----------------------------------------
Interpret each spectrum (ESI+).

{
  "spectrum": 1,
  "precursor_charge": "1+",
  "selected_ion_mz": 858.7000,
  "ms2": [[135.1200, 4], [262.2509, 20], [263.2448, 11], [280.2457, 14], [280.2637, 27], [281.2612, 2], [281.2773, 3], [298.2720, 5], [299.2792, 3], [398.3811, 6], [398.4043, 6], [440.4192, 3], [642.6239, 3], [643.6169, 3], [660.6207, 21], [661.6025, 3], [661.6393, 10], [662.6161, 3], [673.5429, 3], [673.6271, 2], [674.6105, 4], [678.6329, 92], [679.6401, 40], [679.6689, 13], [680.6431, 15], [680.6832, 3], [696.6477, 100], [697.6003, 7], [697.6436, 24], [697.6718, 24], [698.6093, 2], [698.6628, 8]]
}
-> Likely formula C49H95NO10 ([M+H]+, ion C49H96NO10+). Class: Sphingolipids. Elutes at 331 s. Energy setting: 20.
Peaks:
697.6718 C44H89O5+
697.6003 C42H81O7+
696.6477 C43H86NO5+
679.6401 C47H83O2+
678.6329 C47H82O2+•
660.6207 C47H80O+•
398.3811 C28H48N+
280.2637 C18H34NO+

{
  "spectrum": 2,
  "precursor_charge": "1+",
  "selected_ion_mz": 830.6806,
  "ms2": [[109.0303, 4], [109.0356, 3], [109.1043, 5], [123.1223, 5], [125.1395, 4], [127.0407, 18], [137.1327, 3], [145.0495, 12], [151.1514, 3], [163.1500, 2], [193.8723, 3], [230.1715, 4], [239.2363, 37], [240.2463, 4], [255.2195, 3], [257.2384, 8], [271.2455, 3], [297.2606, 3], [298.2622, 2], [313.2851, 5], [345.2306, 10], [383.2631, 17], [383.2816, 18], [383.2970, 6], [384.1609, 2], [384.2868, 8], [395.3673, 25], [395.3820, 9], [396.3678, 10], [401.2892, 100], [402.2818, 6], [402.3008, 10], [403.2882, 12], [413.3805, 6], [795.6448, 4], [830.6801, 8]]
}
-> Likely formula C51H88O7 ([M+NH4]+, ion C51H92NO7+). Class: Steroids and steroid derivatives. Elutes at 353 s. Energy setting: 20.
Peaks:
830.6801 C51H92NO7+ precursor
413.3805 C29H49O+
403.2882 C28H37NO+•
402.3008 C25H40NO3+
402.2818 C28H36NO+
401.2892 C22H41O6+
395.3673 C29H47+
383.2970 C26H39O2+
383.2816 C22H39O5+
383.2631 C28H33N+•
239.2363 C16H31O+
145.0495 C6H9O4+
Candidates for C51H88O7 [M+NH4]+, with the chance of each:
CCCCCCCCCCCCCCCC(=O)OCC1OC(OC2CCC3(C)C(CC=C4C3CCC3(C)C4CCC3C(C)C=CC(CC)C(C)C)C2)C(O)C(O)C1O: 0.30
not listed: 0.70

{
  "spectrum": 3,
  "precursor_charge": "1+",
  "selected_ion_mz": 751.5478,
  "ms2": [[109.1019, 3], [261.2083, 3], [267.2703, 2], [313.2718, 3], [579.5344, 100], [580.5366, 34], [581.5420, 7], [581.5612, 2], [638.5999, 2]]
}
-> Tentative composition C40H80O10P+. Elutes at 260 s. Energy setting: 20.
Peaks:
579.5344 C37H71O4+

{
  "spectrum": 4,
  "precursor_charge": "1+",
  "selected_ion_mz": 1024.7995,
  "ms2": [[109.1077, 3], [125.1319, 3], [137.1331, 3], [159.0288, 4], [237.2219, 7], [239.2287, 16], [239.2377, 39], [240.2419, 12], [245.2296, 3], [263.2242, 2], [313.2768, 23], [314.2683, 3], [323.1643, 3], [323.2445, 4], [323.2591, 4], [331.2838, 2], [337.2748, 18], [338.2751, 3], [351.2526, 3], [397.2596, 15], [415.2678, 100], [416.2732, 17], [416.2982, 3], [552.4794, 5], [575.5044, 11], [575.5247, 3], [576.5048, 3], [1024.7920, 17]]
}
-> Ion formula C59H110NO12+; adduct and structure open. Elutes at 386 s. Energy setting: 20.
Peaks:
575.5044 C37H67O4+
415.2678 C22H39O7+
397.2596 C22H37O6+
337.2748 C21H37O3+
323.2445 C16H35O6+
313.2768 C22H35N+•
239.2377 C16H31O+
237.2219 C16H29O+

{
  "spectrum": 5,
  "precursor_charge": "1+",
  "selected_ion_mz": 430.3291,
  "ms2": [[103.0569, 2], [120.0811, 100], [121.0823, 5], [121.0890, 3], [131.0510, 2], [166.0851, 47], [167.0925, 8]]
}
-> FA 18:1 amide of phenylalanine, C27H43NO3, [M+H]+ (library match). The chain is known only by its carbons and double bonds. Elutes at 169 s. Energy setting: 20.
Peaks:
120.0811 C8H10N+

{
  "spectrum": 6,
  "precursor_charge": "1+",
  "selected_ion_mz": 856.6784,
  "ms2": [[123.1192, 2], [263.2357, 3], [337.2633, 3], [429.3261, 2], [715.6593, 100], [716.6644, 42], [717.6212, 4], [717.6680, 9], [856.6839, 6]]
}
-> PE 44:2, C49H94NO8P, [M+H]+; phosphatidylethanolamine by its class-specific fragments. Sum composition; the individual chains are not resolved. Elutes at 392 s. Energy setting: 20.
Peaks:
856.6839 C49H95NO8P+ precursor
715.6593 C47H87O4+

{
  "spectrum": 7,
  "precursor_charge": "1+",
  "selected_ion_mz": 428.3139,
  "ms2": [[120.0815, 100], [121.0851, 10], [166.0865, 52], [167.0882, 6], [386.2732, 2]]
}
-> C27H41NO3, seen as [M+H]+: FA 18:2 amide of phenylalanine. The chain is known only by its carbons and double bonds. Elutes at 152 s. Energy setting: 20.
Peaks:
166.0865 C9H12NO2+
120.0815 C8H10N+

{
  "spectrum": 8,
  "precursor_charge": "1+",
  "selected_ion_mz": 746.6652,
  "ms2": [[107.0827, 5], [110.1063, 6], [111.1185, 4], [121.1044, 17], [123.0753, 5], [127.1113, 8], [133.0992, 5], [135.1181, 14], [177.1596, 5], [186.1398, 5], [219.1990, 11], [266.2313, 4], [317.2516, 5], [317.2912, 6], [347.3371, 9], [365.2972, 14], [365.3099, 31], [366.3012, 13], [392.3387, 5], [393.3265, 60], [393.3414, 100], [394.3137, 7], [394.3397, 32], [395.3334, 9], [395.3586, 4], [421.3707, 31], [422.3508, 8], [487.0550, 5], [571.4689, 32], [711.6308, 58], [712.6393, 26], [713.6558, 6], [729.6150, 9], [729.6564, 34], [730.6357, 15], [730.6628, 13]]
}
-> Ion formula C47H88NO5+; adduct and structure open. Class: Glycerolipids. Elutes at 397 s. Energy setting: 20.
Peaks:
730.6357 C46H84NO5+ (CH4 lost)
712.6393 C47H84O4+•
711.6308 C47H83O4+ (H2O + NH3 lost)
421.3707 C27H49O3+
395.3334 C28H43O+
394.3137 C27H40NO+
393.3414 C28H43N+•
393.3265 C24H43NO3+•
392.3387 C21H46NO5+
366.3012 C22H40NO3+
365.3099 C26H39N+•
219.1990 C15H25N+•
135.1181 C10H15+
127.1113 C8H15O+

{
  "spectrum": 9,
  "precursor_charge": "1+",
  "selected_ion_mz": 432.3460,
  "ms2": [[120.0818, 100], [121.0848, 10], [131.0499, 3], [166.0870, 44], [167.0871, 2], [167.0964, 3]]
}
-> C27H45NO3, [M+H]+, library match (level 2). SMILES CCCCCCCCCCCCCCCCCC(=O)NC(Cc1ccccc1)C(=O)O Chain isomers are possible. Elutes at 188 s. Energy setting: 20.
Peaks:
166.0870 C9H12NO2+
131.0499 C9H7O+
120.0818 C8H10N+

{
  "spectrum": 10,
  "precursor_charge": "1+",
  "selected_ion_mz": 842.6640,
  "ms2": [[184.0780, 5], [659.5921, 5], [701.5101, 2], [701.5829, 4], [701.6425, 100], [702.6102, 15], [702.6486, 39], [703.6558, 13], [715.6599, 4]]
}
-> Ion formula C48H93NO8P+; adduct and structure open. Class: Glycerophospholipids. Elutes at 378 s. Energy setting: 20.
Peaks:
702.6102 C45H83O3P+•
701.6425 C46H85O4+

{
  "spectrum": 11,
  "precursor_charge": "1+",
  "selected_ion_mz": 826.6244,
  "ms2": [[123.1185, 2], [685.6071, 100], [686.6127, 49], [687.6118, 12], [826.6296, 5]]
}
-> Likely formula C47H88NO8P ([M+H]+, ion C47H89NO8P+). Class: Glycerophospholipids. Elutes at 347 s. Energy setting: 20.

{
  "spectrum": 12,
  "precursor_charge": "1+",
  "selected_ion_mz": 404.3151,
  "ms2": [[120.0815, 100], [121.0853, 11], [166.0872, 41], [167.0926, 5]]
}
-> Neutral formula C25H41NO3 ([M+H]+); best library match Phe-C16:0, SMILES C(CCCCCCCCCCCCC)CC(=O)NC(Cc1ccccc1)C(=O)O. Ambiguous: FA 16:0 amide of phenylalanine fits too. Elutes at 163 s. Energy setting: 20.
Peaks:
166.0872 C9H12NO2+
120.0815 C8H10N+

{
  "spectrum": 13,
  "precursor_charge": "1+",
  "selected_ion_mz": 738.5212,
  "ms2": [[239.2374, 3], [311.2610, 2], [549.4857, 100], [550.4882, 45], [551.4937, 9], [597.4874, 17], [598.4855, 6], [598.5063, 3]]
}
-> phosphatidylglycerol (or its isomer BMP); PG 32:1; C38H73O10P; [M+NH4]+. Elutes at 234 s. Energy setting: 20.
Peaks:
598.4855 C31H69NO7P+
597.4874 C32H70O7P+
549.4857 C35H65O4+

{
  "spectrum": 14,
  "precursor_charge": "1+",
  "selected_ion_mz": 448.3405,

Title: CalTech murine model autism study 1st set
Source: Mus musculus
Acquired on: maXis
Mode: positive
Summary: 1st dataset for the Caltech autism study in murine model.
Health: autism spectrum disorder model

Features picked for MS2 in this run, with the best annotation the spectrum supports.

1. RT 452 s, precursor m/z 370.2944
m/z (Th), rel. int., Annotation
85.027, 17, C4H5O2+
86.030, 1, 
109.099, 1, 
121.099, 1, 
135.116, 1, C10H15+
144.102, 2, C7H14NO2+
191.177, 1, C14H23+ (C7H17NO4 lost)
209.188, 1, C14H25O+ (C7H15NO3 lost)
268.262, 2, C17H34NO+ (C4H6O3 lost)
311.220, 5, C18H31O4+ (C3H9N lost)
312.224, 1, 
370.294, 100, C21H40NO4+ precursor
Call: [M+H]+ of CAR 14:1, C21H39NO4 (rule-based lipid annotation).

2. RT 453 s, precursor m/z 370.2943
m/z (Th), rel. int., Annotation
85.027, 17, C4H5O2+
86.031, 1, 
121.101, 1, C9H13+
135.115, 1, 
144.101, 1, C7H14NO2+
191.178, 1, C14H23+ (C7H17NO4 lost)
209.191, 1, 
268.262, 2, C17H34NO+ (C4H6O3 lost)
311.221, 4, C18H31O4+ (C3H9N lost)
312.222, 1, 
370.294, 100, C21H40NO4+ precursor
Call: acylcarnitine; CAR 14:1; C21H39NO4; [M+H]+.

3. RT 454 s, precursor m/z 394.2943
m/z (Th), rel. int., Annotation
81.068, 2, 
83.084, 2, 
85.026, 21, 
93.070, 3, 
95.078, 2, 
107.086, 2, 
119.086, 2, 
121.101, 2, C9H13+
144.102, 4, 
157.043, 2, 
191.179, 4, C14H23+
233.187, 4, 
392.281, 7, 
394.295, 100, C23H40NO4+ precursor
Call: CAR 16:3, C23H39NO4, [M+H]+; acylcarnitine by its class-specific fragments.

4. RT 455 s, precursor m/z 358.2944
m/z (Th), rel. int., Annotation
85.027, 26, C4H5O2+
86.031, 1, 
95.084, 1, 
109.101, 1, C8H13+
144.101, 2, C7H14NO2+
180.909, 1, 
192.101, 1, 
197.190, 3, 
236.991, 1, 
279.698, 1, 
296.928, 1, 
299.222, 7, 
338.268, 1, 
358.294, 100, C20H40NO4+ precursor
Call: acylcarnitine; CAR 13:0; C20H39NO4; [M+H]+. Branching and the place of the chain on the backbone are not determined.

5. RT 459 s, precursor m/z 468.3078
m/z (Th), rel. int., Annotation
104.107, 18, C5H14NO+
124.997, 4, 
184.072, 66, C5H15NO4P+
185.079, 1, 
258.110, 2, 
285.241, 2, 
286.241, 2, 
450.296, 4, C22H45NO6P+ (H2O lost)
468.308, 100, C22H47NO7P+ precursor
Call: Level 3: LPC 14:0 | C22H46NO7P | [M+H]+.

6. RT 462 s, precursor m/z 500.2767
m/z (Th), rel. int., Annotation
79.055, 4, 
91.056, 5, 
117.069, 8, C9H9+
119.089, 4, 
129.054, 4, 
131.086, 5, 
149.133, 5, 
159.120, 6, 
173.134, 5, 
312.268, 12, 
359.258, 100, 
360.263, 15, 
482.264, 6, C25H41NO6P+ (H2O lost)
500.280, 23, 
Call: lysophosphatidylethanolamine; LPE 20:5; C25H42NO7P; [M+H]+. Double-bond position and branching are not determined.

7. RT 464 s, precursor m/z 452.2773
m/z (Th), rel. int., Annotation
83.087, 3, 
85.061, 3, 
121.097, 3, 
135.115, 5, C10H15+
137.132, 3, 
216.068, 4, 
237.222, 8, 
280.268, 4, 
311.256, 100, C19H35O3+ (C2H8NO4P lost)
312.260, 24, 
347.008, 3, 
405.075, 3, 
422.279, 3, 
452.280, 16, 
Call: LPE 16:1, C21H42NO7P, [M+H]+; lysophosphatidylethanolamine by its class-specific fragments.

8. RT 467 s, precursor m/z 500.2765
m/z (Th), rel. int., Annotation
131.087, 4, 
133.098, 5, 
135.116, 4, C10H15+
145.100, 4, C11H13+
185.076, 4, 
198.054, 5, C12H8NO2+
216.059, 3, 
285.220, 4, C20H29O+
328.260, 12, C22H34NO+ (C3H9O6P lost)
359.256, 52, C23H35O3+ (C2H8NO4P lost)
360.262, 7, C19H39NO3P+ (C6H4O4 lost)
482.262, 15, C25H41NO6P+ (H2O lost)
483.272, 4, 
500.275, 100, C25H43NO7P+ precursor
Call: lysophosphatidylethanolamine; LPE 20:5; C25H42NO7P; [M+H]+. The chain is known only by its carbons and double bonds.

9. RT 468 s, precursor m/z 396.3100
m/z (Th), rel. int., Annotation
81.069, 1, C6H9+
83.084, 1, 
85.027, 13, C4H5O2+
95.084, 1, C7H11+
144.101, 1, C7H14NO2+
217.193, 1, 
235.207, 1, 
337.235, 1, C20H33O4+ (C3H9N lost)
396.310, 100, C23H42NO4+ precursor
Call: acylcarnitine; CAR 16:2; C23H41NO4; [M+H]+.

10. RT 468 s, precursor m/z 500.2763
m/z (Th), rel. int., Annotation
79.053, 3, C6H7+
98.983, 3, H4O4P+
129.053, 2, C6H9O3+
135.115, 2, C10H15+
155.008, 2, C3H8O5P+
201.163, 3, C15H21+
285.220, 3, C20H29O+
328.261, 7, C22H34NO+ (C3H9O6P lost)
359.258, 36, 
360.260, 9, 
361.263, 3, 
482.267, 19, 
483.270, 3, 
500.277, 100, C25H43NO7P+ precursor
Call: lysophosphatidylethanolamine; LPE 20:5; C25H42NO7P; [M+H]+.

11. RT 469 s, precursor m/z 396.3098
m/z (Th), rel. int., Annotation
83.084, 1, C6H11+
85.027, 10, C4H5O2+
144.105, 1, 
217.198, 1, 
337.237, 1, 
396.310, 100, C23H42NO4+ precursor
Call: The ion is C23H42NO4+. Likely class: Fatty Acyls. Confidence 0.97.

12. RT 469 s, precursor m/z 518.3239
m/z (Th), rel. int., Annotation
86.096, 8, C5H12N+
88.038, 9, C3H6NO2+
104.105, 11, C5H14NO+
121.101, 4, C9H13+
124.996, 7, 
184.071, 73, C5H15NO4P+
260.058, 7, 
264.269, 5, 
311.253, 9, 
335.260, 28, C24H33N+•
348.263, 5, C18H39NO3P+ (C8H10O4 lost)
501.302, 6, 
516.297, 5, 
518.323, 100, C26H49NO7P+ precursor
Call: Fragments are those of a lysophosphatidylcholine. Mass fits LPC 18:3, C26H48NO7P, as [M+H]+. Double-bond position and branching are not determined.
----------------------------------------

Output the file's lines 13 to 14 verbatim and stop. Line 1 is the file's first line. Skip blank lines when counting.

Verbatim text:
679.6401 C47H83O2+
678.6329 C47H82O2+•